Questions on MCAs seeking parliamentary seats

Nyandarua County Speaker has gone to court seeking an interpretation of the constitution on whether a Member of County Assembly (MCA) can vie for the position of a National Assembly legislator.

In a suit filed against the Attorney General as well as the Independent Electoral and Boundaries Commission (IEBC), Mr Wahome Ndegwa said the matter will directly have an implication in the August 8 polls.

The Constitution provides that a person is disqualified from being elected as an MP if the person is an MCA. That a speaker of a County Assembly is an ex-official member and that state officers include MCAs, governors with their deputies as well as county executives.

The Elections Act on the other hand requires a public officer intending to participate in an election to resign at least six months before the polls except for MCAs.

SUSAN KIHIKA

Mr Ndegwa claimed that he seeks an interpretation because her colleague, Nakuru Speaker Susan Kihika was dragged to the Political Parties Disputes Tribunal by independent candidate Margaret Wanjiru on grounds that she was ineligible to vie since she had not yet resigned and is still in office.

The tribunal declared she was ineligible to contest in the coming elections but she challenged the verdict at the High Court where she obtained a reprieve.

At the High Court, Justice George Odunga ruled that the tribunal had no jurisdiction to hear and determine the matter.

Through Prof Tom Ojienda, Mr Ndegwa claimed that the matter on interpretation of the section of the law that bars MCA’s from vying as MPs remained unsettled.

PUBLIC OFFICES

“Mr Ndegwa is apprehensive that similar issues are bound to surface before and after the August 8 General Election as there is apparently a clear misinterpretation of the Constitution by all and sundry through a literal interpretation of the same,” said Prof Ojienda.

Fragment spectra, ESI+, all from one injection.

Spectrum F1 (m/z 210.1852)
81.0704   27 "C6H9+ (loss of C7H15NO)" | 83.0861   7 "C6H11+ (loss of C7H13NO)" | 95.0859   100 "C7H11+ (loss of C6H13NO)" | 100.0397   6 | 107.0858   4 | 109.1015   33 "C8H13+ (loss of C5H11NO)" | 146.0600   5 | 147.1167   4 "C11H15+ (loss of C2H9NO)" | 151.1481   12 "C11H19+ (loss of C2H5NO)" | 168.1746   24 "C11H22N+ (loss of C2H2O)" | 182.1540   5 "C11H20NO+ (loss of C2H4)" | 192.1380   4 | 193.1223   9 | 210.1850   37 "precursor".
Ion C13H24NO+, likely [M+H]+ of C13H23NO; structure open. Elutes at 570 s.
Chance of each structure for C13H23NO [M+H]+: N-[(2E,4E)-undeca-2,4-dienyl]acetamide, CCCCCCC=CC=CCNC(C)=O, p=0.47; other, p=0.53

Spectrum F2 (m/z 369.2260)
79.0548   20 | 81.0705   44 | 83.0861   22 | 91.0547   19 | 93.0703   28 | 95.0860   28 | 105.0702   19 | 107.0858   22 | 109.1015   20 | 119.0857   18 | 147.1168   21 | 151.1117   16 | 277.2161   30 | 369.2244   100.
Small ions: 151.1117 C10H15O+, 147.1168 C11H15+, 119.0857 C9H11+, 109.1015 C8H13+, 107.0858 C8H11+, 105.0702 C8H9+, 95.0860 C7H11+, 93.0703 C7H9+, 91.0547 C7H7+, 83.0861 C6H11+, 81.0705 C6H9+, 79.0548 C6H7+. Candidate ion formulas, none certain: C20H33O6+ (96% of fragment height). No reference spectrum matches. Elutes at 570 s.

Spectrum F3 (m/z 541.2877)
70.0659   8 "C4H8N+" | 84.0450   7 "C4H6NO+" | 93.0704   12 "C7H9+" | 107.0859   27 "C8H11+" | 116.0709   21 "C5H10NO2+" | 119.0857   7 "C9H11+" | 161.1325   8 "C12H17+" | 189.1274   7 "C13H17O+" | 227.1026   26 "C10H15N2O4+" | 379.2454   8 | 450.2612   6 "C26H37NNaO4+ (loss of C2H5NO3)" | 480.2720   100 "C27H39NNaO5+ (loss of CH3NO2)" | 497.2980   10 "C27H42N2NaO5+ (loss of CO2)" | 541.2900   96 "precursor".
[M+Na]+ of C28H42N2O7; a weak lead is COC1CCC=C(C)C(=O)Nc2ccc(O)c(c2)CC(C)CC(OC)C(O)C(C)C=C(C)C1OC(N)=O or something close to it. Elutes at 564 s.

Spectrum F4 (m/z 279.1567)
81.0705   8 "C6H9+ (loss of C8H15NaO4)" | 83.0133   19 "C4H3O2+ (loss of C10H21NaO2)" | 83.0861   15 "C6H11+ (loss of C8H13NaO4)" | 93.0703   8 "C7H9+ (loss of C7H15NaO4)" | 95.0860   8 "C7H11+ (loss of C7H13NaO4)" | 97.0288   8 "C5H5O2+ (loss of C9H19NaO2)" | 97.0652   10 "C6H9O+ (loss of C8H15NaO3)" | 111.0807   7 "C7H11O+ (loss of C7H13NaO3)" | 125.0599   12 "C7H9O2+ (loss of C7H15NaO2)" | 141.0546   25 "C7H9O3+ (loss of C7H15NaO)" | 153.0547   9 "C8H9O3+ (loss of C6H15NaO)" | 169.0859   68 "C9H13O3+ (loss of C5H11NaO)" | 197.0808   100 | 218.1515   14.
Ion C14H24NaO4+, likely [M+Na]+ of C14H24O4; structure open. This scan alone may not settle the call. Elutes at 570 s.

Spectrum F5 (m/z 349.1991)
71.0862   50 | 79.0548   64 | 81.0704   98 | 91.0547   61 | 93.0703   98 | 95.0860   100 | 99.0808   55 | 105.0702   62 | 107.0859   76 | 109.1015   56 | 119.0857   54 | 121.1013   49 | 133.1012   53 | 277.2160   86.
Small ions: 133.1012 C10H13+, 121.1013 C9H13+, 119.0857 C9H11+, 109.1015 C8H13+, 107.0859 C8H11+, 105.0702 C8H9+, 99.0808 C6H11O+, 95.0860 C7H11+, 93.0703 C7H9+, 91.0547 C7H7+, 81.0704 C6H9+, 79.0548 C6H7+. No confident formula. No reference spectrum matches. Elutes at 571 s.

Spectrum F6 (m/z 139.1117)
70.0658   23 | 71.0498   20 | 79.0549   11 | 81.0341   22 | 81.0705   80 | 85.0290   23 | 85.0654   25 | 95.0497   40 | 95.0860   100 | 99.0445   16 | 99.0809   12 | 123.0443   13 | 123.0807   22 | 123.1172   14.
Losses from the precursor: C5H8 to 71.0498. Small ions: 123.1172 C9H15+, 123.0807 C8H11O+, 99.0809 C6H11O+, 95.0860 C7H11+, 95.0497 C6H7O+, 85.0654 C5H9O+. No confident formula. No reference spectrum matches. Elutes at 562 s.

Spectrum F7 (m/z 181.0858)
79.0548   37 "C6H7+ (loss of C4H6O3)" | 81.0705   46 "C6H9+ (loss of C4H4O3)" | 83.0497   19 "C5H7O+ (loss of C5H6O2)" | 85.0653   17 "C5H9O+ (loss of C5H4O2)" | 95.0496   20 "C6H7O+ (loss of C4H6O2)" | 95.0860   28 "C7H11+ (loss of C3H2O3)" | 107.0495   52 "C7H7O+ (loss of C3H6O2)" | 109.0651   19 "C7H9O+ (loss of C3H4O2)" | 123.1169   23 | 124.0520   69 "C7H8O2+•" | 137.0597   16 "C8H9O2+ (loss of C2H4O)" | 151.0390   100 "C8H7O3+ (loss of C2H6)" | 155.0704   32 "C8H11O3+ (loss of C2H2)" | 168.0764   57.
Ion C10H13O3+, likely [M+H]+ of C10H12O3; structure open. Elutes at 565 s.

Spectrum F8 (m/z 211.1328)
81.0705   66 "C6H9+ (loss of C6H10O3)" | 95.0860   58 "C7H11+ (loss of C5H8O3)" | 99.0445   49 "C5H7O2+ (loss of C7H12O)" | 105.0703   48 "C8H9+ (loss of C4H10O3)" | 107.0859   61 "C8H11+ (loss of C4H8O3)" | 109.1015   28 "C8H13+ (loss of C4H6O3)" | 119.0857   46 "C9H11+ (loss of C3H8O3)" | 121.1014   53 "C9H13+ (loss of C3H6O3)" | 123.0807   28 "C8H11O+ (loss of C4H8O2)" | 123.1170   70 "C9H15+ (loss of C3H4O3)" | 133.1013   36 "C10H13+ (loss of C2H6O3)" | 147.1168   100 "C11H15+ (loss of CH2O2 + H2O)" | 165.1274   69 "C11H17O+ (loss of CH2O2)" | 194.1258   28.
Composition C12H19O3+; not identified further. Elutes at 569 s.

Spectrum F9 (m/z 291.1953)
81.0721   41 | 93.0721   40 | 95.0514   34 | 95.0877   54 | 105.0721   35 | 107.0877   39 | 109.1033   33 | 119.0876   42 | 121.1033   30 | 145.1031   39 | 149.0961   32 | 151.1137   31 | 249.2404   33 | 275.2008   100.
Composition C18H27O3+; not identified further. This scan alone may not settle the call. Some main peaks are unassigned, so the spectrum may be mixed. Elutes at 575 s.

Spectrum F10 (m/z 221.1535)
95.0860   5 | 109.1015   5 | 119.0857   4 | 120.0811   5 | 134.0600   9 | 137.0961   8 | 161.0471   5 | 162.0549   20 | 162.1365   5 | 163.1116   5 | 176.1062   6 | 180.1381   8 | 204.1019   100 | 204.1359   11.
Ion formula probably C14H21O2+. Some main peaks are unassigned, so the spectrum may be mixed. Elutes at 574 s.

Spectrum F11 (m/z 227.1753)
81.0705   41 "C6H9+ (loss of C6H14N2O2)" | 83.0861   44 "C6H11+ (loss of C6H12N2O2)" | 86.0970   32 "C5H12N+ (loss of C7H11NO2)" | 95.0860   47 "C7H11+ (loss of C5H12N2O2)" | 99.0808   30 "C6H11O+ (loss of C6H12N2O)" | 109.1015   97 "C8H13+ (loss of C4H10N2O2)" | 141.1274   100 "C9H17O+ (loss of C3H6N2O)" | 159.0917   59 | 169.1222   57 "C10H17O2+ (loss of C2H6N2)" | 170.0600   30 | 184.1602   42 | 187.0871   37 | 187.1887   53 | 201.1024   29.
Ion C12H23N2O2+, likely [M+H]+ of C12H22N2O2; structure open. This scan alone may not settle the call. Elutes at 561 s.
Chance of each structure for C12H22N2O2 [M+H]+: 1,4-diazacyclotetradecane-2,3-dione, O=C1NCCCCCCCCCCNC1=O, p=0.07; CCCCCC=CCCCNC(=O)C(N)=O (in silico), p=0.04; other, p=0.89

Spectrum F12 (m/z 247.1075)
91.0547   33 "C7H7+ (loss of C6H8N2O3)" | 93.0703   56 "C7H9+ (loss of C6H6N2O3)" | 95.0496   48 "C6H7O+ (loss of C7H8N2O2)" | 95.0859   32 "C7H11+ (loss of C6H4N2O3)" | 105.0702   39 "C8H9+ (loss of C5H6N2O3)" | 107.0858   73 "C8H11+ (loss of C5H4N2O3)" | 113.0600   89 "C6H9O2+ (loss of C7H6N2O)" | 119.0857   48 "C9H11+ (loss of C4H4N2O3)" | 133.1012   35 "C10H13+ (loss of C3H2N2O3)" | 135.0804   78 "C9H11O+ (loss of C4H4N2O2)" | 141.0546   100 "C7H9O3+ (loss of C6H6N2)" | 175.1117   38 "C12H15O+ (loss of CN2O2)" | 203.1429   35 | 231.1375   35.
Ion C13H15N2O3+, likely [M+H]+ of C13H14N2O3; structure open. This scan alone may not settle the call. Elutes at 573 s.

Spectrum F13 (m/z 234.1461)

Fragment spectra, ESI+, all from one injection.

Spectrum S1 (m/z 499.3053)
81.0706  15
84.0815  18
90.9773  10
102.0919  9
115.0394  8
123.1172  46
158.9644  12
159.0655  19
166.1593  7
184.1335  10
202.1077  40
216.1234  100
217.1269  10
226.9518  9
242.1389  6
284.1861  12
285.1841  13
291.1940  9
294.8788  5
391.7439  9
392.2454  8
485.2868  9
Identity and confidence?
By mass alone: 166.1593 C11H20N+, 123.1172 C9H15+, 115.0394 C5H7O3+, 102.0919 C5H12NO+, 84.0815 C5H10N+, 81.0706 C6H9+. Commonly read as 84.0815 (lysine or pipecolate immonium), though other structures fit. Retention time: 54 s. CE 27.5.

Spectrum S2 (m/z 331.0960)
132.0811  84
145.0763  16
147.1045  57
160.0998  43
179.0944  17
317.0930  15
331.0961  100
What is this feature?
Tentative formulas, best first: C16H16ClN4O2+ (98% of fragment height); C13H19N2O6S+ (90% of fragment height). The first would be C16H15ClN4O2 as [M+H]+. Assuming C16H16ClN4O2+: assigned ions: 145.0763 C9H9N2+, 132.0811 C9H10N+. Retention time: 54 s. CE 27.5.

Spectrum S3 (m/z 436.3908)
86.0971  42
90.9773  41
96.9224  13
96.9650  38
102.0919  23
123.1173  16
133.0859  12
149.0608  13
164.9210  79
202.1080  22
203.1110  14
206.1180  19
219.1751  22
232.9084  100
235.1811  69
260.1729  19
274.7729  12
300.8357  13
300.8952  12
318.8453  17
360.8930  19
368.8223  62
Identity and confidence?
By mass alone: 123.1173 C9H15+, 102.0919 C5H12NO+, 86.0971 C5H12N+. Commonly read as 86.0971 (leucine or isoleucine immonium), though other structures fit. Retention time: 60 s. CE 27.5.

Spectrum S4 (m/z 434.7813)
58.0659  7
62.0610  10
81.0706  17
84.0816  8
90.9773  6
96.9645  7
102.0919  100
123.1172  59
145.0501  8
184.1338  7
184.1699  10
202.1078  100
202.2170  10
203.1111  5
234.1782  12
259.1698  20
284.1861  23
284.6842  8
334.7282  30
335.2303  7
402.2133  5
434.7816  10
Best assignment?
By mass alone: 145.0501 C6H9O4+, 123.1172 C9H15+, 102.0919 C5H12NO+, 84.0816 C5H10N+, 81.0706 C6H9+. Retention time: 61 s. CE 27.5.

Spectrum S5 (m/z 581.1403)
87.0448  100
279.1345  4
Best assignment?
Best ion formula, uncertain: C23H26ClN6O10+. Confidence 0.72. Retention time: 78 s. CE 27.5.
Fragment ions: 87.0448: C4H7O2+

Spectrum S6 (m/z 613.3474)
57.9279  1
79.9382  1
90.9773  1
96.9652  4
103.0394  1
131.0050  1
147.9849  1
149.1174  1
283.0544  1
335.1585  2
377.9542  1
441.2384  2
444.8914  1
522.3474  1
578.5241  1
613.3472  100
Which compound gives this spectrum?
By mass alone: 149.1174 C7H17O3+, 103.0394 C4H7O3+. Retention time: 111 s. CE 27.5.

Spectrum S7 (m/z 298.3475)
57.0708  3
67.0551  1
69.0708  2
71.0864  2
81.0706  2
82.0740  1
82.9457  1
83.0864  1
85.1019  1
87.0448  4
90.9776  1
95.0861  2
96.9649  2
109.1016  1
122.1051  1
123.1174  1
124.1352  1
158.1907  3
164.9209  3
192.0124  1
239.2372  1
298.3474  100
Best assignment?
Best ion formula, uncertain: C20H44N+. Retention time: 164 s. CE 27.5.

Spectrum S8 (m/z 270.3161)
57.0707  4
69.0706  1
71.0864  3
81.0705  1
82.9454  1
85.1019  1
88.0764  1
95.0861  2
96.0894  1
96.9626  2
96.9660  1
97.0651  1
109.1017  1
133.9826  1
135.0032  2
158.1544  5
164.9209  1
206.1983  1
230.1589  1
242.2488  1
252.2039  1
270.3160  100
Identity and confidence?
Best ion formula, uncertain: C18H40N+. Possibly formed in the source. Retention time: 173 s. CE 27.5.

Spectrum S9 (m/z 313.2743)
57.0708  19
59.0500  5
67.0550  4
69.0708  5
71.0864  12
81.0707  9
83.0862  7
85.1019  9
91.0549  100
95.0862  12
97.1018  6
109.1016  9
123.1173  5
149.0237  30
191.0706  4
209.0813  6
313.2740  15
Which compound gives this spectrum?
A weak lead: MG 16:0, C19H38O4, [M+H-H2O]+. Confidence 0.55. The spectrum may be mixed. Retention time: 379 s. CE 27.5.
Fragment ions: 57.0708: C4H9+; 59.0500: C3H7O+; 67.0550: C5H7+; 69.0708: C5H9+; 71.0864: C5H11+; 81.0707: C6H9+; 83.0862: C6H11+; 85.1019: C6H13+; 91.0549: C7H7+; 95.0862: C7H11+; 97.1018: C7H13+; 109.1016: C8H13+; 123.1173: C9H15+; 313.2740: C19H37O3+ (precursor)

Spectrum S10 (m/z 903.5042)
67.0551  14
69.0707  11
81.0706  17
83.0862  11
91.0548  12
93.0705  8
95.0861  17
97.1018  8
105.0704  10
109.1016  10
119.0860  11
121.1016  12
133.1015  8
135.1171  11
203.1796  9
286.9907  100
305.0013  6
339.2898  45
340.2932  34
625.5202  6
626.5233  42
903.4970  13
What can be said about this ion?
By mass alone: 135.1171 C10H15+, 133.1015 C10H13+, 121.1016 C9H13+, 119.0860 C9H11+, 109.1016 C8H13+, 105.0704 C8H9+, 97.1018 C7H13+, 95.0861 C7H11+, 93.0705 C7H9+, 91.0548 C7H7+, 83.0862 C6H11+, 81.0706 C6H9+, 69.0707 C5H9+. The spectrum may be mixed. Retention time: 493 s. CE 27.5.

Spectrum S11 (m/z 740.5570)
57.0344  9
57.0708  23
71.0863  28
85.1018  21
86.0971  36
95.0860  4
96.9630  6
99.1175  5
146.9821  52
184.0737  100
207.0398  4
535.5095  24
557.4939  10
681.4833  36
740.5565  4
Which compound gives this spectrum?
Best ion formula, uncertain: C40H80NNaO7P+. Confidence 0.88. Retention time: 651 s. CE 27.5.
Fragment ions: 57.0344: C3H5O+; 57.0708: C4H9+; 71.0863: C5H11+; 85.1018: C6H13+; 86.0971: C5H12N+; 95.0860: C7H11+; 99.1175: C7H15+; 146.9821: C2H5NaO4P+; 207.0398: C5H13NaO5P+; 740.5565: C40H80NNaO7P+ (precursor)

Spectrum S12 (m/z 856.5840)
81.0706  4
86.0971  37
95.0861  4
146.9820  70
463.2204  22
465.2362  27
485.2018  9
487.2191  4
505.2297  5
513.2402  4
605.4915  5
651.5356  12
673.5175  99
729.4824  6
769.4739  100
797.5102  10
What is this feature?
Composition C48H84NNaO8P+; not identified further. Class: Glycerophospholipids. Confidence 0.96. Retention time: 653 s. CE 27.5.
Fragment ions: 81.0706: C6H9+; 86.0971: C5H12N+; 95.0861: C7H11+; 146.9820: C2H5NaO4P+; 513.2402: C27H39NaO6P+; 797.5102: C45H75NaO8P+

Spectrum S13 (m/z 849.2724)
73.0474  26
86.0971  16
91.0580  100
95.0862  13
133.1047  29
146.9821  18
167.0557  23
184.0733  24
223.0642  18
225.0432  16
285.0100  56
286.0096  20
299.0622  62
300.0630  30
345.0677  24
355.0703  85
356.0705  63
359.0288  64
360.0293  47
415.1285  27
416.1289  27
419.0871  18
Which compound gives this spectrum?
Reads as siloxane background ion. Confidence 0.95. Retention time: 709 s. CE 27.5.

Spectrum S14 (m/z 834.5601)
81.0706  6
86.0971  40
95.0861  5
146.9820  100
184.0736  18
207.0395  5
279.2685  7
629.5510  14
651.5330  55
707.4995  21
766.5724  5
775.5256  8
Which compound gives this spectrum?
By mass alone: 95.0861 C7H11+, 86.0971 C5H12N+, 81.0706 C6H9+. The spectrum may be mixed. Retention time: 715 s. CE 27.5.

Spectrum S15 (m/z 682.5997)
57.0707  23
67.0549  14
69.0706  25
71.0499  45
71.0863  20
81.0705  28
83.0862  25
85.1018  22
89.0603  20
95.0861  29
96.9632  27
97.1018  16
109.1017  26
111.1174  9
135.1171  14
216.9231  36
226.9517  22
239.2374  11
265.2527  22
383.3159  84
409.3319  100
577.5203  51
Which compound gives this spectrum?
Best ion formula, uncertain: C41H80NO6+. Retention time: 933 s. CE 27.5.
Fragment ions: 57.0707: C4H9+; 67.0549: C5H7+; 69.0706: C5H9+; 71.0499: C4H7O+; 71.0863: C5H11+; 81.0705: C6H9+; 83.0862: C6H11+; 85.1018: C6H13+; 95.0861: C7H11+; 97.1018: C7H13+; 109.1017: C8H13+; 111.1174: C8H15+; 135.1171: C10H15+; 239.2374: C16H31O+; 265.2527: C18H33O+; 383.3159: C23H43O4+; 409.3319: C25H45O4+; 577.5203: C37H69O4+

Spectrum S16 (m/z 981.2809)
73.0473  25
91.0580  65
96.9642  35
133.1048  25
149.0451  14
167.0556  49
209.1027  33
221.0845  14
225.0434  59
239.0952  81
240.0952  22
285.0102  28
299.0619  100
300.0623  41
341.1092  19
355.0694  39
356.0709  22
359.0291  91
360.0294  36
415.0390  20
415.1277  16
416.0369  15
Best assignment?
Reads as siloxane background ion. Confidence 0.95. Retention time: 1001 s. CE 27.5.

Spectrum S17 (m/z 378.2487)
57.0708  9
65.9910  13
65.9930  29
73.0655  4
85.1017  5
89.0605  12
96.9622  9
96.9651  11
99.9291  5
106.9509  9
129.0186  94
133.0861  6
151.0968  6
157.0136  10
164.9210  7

He argues that the law as it is, can only mean that an MCA cannot be allowed to run for elections as an MP if the effect would be to have the aspirant hold office of a legislator concurrently with that of the MCA.

He further claimed that the law bars one from holding two public offices concurrently and more specifically being an MCA and concurrently an MP.

He alleged that the court needs to also interpret on the expiry of the terms of incumbent Speakers because the law provides for a five-year period.

END OF TERM

He alleged that the Constitution is silent on the exact date when the term of the sitting MCA expires while it indicates that of Parliament terminates on the date of the next General Election.

“Consequently a sitting Speaker having been duly nominated as a party nominee for MP cannot be deemed to be an MCA for the purposes of Article 99(2) of the Constitution which provides that a person is disqualified from being elected as an MP if the person is an MCA,” he added.

Mr Ndegwa wants the court to declare that MCAs including county speakers term expires on the date of the General Election and that an MCA is eligible to be elected as MP.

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